Feature

Stage: The Royal Family

George S. Kaufman and Edna Ferber’s 1927 spoof of Lionel, John, Ethel, and the rest of the Barrymore clan retains its original charm.

Samuel J. Friedman TheatreNew York(800) 432-7250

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Much has changed on Broadway since the Barrymores were “kings and queens of the theatrical world,” said John Simon in Bloomberg.com. Yet The Royal Family—George S. Kaufman and Edna Ferber’s 1927 spoof of Lionel, John, Ethel, and the rest of the acting clan—retains its original charm. Like peacocks strutting in a cage, the members of a very Barrymore-like family called the Cavendishes parade their quirks within the confines of their baroque New York apartment. Paragons of “diction, bearing, and aura,” these celebrities of a bygone era bear little resemblance to today’s stars. But their “madly theatrical lives” still prove fascinating.

Like much of Kaufman’s work, The Royal Family relies on a series of “piled-up antics to keep the action rolling,” said Michael Feingold in The Village Voice. Phones ring. Doors slam. Strange visitors come and go, while the family members grandstand amid the din, talking above one another in an attempt to force their personal dramas to center stage. Tony, the John Barrymore figure, throws “hotheaded” tantrums, lamenting his plight as a mobbed celebrity whose every move is tracked by the tabloids. Julie, based on the era’s reigning stage diva, Ethel, dreams of escaping the rigorous demands of her career and running off with her millionaire boyfriend. Fanny, the family matriarch, rages wittily against audiences’ “changing tastes.”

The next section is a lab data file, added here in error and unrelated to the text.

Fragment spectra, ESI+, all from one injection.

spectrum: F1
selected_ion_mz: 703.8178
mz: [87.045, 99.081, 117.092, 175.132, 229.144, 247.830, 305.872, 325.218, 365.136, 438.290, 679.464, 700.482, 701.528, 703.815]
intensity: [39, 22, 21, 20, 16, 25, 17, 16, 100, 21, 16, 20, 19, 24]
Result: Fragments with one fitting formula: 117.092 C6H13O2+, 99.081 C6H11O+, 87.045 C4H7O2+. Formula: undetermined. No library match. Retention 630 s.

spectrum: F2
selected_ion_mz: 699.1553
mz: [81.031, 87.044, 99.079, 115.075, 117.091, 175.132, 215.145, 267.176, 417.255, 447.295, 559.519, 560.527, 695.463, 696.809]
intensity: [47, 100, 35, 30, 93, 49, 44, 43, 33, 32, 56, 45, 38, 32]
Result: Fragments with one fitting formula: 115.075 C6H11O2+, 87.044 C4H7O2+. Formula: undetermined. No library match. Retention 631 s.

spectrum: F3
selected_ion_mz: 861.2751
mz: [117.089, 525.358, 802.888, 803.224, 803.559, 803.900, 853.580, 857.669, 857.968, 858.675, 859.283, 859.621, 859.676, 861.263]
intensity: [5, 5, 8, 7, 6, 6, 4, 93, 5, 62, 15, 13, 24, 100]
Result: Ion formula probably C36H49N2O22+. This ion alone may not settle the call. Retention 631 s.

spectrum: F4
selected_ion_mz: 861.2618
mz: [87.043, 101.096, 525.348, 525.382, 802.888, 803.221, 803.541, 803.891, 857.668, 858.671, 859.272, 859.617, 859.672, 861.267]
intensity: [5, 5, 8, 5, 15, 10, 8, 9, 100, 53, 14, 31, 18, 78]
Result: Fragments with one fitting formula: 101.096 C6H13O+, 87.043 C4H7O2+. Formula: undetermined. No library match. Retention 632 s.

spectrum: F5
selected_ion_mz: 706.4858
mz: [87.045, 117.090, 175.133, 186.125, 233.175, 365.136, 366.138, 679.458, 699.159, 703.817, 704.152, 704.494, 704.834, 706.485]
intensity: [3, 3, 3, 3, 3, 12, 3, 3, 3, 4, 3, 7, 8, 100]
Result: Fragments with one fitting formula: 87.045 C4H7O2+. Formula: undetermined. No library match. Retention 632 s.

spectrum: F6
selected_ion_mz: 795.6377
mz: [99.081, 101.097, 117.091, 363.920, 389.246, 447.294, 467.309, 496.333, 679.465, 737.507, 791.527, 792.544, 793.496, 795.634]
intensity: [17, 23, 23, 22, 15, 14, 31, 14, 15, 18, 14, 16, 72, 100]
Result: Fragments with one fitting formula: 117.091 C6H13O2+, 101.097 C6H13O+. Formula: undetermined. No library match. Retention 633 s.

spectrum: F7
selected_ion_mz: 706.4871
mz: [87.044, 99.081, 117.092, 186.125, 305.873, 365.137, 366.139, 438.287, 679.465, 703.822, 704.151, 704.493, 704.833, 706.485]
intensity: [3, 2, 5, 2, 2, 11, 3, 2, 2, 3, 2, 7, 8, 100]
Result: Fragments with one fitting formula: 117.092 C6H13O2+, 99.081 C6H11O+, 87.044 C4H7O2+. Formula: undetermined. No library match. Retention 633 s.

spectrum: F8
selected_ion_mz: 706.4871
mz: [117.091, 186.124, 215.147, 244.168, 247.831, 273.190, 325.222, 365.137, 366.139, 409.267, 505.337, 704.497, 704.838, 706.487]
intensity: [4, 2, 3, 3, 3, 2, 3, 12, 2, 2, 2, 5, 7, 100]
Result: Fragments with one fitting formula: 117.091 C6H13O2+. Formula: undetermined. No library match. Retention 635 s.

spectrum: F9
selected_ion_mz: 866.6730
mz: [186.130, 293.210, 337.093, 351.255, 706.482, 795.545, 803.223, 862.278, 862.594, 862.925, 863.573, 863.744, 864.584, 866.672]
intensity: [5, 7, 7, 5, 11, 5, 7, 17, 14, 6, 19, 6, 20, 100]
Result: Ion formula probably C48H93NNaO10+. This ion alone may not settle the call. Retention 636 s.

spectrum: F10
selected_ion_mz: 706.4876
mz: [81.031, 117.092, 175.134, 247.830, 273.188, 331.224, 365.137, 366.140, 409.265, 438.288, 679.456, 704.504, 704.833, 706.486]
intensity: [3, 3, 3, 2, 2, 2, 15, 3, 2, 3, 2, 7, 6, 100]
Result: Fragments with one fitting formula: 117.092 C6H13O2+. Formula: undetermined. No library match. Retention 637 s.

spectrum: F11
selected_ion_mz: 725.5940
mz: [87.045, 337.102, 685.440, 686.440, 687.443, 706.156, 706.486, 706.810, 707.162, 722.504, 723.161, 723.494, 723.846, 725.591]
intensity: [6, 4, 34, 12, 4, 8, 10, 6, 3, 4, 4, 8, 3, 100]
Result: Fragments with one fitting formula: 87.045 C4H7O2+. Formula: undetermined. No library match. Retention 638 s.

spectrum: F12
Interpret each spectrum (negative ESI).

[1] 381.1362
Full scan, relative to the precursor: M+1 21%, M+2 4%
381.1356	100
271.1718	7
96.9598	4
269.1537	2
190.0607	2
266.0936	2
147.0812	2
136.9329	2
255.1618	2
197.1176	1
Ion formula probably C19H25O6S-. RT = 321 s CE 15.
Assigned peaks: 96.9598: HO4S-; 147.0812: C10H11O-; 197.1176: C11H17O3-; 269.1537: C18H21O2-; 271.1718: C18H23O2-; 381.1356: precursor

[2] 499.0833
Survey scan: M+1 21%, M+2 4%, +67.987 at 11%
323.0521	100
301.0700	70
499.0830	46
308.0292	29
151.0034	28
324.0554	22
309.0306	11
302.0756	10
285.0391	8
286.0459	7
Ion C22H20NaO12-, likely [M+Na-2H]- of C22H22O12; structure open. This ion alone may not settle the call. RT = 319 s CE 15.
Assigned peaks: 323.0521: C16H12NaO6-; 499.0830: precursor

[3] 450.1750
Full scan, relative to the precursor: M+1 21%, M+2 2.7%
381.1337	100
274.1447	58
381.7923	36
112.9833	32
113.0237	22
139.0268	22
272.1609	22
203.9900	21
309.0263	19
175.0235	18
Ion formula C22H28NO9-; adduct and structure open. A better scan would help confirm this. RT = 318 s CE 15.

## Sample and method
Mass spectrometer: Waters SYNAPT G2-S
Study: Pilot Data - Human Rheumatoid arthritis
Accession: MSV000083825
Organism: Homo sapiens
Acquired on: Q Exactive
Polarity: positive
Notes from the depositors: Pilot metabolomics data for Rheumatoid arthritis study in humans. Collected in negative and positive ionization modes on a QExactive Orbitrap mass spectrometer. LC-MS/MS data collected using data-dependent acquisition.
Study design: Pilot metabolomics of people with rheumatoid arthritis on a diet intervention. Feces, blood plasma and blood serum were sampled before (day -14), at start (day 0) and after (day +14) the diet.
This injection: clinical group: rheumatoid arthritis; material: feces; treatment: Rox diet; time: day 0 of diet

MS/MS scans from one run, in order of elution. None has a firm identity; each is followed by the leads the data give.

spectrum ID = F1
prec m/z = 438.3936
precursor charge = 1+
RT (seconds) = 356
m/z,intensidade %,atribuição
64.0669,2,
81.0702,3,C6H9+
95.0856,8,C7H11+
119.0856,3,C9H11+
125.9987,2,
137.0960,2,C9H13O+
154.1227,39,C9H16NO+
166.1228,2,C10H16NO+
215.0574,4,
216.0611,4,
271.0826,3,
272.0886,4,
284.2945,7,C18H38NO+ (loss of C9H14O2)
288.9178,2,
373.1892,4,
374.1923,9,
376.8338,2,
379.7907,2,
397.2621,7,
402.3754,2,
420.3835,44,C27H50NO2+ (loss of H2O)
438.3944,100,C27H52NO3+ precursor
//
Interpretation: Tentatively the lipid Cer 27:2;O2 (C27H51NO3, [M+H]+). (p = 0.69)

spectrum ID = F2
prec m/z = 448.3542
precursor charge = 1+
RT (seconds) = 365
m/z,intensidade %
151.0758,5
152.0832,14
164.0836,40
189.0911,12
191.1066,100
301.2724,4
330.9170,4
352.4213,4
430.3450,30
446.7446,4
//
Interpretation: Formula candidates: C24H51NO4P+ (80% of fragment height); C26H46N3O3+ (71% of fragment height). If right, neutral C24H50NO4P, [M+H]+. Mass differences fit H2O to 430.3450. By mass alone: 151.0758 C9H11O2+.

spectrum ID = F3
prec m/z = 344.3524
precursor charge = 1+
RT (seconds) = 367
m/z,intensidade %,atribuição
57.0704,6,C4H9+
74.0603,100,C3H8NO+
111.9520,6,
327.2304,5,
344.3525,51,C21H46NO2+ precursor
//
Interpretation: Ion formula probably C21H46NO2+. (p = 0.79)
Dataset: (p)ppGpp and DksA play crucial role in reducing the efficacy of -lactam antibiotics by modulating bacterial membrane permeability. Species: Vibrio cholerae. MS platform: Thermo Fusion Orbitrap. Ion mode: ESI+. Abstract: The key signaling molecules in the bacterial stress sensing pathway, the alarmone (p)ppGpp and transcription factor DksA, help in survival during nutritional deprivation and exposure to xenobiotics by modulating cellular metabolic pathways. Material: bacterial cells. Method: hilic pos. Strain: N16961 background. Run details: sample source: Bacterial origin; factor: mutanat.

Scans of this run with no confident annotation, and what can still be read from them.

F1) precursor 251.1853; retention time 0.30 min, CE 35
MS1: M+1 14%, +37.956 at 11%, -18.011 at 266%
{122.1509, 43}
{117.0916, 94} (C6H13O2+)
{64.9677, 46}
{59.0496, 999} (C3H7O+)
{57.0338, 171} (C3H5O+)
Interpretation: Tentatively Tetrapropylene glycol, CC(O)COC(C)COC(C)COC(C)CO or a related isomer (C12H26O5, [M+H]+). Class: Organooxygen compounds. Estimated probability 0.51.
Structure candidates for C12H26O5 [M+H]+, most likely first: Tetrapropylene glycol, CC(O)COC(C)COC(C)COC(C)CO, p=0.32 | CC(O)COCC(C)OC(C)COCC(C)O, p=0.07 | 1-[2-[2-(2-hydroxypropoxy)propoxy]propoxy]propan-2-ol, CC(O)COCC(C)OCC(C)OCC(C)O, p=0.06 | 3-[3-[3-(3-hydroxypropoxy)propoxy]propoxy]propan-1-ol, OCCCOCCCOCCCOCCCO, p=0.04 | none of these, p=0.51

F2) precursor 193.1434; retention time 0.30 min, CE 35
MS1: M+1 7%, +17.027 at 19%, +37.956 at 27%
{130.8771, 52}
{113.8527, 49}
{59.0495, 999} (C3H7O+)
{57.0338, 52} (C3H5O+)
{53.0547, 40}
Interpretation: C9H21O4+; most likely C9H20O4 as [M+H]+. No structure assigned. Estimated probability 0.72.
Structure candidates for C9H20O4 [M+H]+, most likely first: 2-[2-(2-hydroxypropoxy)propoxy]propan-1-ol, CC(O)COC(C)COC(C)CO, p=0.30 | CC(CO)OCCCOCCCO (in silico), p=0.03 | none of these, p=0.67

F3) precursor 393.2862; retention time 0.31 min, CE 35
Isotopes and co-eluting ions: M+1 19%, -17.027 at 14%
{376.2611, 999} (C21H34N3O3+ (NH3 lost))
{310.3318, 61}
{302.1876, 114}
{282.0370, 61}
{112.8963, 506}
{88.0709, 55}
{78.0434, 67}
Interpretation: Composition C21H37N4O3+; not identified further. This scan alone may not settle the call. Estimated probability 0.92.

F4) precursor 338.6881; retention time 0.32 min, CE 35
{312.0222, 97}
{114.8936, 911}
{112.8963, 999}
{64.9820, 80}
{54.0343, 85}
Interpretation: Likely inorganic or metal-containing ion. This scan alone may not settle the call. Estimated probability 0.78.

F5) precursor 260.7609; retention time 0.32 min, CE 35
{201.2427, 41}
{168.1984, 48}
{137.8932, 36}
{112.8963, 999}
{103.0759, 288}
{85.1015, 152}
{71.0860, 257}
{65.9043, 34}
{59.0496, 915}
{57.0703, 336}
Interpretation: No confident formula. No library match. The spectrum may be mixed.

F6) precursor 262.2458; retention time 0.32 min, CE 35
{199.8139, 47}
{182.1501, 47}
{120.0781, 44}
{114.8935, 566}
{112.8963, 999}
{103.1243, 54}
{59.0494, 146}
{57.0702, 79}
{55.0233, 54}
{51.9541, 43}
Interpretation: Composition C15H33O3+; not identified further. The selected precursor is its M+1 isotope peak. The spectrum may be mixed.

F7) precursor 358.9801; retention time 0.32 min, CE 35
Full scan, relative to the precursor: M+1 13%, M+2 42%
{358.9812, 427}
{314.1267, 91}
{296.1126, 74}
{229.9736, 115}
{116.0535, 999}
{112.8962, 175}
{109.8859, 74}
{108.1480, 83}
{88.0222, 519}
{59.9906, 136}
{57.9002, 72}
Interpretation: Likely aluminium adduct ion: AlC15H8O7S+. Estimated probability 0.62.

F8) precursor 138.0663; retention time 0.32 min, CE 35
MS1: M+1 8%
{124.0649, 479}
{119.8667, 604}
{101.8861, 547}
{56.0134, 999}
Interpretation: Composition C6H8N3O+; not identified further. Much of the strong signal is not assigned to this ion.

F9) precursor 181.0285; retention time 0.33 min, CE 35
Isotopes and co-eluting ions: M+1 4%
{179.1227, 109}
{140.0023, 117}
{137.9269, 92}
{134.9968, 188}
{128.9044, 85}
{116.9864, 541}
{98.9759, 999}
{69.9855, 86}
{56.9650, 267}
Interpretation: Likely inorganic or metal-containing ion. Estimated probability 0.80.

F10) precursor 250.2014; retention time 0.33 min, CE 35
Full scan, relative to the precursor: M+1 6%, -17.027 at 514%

Watching this “temperamental clan of actors balance personal affairs with chaotic stage lives” is hilarious, said David Sheward in The Hollywood Reporter. Director Doug Hughes “commands his thespian troops with the precision of a military strategist,” and they respond by executing the play’s gags and one-liners with verve. Rosemary Harris, who famously played Julie in a 1975 Broadway staging, “is just as glowing” in the role of Fanny. Her performance “radiates the joy of acting.” Jan Maxwell’s magnificent take on Julie combines laugh-out-loud “comic desperation” with a “refined sense of poise.” And Reg Rogers’ Tony “is every inch the self-indulgent, charismatic matinee idol.” Combined, they make “one regal and enjoyable Royal Family.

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